Delia Ephron had struggled through several years of heartbreak. She’d lost her sister, Nora, and then her husband, Jerry, both to cancer. Several months after Jerry’s death, she decided to make one small change in her life—she shut down his landline, which crashed her internet. She ended up in Verizon hell.

She channeled her grief the best way she knew: by writing a New York Times op-ed. The piece caught the attention of Peter, a Bay Area psychiatrist, who emailed her to commiserate. Recently widowed himself, he reminded her that they had shared a few dates fifty-four years before, set up by Nora. Delia did not remember him, but after several weeks of exchanging emails and sixties folk songs, he flew east to see her. They were crazy, utterly, in love.

But this was not a rom-com: four months later she was diagnosed with AML, a fierce leukemia.

In Left on Tenth, Delia Ephron enchants as she seesaws us between tears and laughter, navigating the suicidal lows of enduring cutting-edge treatment and the giddy highs of a second chance at love. With Peter and her close girlfriends by her side, with startling clarity, warmth, and honesty about facing death, Ephron invites us to join her team of warriors and become believers ourselves.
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From the very first pages of Left on Tenth, I was caught up in the author’s journey. Moving on from loss, rediscovering love, and then fighting an illness that could do her in.

As she relates her experiences, I felt as if I were right there with her, rooting for her.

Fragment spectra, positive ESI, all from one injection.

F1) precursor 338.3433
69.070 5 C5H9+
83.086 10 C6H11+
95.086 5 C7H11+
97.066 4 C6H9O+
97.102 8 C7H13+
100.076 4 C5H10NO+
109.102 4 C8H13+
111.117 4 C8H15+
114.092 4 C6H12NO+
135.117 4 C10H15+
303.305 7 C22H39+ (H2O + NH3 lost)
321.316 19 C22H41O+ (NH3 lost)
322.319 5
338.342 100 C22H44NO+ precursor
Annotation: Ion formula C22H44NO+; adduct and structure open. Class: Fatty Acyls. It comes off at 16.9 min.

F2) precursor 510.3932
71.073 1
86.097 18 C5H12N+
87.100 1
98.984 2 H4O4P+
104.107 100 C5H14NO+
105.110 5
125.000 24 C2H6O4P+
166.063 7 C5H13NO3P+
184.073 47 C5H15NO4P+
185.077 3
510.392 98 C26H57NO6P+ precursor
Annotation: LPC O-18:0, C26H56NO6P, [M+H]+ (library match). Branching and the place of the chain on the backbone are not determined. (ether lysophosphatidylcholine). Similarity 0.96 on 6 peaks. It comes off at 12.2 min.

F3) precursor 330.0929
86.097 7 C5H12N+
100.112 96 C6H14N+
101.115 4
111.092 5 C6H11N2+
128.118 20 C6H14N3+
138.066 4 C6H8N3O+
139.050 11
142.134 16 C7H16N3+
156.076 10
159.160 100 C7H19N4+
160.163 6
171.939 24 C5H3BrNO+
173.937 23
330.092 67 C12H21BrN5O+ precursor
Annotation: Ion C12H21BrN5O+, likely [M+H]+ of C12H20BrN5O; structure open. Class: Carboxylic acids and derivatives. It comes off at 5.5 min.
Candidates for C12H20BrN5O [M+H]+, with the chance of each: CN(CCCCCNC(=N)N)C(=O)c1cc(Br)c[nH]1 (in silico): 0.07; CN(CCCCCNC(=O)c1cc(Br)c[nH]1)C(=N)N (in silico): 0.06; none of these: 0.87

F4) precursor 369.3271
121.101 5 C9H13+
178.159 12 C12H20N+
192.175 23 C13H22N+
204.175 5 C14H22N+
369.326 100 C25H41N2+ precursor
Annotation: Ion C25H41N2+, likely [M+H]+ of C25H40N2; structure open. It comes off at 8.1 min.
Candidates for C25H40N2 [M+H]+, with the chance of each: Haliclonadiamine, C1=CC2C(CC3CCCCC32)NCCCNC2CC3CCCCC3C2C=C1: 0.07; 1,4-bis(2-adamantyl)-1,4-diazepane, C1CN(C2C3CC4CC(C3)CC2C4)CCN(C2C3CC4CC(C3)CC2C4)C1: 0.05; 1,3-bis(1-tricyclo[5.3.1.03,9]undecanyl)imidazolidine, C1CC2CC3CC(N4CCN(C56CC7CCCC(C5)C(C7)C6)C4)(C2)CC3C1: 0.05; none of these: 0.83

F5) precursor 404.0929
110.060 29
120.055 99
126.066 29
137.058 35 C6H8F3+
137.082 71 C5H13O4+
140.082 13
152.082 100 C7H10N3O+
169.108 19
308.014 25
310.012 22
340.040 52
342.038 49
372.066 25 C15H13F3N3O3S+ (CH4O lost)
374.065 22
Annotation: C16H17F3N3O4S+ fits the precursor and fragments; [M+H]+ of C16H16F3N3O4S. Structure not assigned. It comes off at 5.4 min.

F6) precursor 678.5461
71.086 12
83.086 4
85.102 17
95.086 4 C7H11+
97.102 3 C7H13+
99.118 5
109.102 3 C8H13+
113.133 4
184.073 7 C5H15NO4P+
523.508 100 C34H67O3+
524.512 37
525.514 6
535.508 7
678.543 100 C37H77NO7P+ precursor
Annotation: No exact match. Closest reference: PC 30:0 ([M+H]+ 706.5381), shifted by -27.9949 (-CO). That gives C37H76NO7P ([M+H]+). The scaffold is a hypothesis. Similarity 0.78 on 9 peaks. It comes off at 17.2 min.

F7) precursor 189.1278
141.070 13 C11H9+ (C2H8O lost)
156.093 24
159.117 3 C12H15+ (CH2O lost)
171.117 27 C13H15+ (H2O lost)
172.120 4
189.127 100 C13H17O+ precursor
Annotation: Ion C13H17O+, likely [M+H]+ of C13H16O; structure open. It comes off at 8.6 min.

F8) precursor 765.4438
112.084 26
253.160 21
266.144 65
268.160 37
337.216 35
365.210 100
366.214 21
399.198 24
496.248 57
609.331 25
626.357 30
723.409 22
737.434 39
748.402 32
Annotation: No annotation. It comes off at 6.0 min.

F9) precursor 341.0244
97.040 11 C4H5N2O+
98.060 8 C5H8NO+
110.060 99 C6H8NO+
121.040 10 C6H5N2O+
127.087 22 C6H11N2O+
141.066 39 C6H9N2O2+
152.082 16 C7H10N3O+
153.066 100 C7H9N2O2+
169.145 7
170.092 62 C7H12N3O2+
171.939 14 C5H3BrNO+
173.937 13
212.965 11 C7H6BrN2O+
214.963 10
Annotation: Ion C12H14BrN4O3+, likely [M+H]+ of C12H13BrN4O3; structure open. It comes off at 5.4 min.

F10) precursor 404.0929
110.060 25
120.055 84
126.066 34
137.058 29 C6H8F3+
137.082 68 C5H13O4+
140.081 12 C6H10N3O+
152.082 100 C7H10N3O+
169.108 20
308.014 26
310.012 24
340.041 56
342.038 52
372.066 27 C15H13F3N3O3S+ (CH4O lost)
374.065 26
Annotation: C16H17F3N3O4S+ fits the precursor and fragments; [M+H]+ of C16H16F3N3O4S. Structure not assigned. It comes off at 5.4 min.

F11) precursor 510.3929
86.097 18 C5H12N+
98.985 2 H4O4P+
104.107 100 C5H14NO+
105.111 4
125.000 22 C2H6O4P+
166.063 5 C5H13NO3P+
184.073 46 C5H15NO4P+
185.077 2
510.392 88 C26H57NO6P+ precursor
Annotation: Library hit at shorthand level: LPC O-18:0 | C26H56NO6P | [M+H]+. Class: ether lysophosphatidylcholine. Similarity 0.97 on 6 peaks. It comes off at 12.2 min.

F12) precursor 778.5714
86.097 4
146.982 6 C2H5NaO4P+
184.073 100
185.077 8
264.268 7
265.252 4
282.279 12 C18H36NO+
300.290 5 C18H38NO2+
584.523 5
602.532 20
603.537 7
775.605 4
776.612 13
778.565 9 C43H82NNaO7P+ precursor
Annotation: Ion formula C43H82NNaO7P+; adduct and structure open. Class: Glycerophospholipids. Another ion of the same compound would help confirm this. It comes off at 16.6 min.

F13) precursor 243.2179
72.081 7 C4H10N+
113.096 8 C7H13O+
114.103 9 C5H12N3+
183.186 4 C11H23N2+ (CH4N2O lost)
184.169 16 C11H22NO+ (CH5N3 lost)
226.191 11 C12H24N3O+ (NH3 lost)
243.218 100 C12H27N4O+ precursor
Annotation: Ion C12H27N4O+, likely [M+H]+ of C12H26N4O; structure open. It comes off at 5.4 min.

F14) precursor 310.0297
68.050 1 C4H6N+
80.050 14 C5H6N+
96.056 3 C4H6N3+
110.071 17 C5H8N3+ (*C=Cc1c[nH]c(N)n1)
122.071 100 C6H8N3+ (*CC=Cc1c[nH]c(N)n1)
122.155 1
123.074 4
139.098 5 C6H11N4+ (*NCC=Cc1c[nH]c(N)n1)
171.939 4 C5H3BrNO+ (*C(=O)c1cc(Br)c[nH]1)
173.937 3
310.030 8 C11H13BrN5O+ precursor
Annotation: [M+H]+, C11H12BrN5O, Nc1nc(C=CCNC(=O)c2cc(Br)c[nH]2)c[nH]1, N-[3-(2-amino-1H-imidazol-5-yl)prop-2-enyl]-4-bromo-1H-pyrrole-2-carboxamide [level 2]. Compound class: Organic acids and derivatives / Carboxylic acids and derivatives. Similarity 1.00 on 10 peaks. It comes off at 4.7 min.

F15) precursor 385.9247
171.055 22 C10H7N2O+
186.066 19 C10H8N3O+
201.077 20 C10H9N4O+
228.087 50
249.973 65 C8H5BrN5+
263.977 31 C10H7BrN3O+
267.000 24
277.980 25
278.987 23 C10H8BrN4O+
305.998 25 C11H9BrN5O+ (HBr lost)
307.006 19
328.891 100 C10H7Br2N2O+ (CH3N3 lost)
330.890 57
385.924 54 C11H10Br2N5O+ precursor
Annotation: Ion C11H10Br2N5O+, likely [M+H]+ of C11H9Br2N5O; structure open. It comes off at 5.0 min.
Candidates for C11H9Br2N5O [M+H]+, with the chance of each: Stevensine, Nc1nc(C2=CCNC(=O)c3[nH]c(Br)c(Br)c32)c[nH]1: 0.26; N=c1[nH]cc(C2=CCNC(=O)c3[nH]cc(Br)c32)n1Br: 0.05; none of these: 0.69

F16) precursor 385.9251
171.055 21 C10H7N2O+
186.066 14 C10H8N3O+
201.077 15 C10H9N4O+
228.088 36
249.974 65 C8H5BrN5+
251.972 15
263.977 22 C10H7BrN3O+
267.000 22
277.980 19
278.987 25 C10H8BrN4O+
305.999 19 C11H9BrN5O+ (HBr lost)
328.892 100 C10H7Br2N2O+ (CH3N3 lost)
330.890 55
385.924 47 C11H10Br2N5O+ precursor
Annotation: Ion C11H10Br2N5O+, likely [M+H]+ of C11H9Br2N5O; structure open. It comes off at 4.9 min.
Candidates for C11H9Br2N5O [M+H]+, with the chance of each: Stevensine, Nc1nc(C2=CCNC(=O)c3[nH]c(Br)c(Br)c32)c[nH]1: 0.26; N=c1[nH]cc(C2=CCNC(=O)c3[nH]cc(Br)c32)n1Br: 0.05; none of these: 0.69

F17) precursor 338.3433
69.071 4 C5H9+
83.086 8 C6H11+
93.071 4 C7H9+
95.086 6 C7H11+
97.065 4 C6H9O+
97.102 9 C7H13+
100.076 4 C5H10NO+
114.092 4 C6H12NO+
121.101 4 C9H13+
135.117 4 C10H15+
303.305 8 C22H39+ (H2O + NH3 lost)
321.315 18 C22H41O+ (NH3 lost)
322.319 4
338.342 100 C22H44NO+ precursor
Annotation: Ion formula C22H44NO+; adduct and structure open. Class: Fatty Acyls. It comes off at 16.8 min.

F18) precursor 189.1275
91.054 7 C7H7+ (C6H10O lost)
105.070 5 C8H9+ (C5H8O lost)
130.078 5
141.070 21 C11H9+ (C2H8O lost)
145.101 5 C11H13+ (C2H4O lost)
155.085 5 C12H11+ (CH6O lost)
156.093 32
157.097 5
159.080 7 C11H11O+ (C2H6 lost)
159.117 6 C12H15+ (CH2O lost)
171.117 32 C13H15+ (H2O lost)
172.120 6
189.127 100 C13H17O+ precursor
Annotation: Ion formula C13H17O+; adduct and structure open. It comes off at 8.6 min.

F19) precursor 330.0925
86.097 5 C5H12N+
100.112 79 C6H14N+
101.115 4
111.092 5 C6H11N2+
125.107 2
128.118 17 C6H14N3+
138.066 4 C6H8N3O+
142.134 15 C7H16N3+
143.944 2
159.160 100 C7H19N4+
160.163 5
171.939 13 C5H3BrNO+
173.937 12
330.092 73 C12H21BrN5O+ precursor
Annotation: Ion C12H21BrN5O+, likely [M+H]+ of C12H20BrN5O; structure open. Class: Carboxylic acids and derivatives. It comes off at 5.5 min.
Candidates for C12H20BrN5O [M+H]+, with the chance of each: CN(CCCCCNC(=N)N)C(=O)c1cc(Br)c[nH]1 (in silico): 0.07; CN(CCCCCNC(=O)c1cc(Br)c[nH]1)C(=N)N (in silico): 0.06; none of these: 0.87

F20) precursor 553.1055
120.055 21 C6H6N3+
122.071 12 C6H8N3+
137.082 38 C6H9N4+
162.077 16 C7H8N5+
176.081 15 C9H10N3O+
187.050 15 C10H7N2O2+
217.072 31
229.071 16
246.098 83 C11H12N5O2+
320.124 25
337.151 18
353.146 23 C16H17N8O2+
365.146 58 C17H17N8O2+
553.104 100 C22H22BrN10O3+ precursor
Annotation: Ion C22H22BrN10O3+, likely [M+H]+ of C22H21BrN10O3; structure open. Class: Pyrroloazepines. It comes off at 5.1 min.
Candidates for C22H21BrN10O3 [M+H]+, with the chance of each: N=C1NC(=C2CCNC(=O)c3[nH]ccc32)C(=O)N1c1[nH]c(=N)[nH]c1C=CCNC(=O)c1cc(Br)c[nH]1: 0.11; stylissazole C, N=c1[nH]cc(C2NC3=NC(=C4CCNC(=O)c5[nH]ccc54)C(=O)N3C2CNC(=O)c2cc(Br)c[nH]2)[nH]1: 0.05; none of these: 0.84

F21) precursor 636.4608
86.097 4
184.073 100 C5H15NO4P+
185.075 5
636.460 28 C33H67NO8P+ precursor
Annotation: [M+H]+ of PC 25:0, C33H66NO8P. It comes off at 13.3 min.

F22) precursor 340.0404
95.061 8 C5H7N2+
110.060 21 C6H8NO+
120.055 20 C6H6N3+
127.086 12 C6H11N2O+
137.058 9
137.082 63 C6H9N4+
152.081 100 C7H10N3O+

I learned more about how one can battle such an illness, and know that there might actually be a good ending to it all. She describes how a “confluence of events” seemingly came together to create her miracle treatment and her new life. Every step of the way felt just like a dream, albeit with some brutal agony along the way via the treatment, and I marveled at it all. 5 stars.


Hello, October!  September was not a very productive reading month, but I did enjoy what I read.  Only seven books, but I hope to do better next month.

I had two favorites:



Mysteries/Cozy/Thrillers:  7


What a month!  Hope to mix up the genres in October.  Here is a list, and if you click on the links, you can read the reviews.



1.Babysitter (e-book), by Joyce Carol Oates – (449 pages) – (thriller) – 9/24/22

2.Daisy Darker (e-book), by Alice Feeney – (334 pages) – (thriller) – 9/7/22

3.Darkness of Others, The (e-book), by Cate Holahan – (348 pages) – (mystery) – 9/3/22

4.Evil Woman (e-book), by Julie Mulhern – (232 pages) – (cozy mystery) – 9/24/22

5.Fall Girl, The (e-book), by Marcia Clark – (358 pages) – (thriller) – 9/22/22

6.Nothing More To Tell (e-book), by Karen M. McManus – (355 pages) – (Murder Mystery) – 9/1622

7.Shop on Royal Street, The (e-book), by Karen White – (374 pages) – (paranormal mystery) – 9/13/22


What did your month look like?  Enjoy October.



In the waning days of the turbulent 1970s, in the wake of unsolved child-killings that have shocked Detroit, the lives of several residents are drawn together with tragic consequences.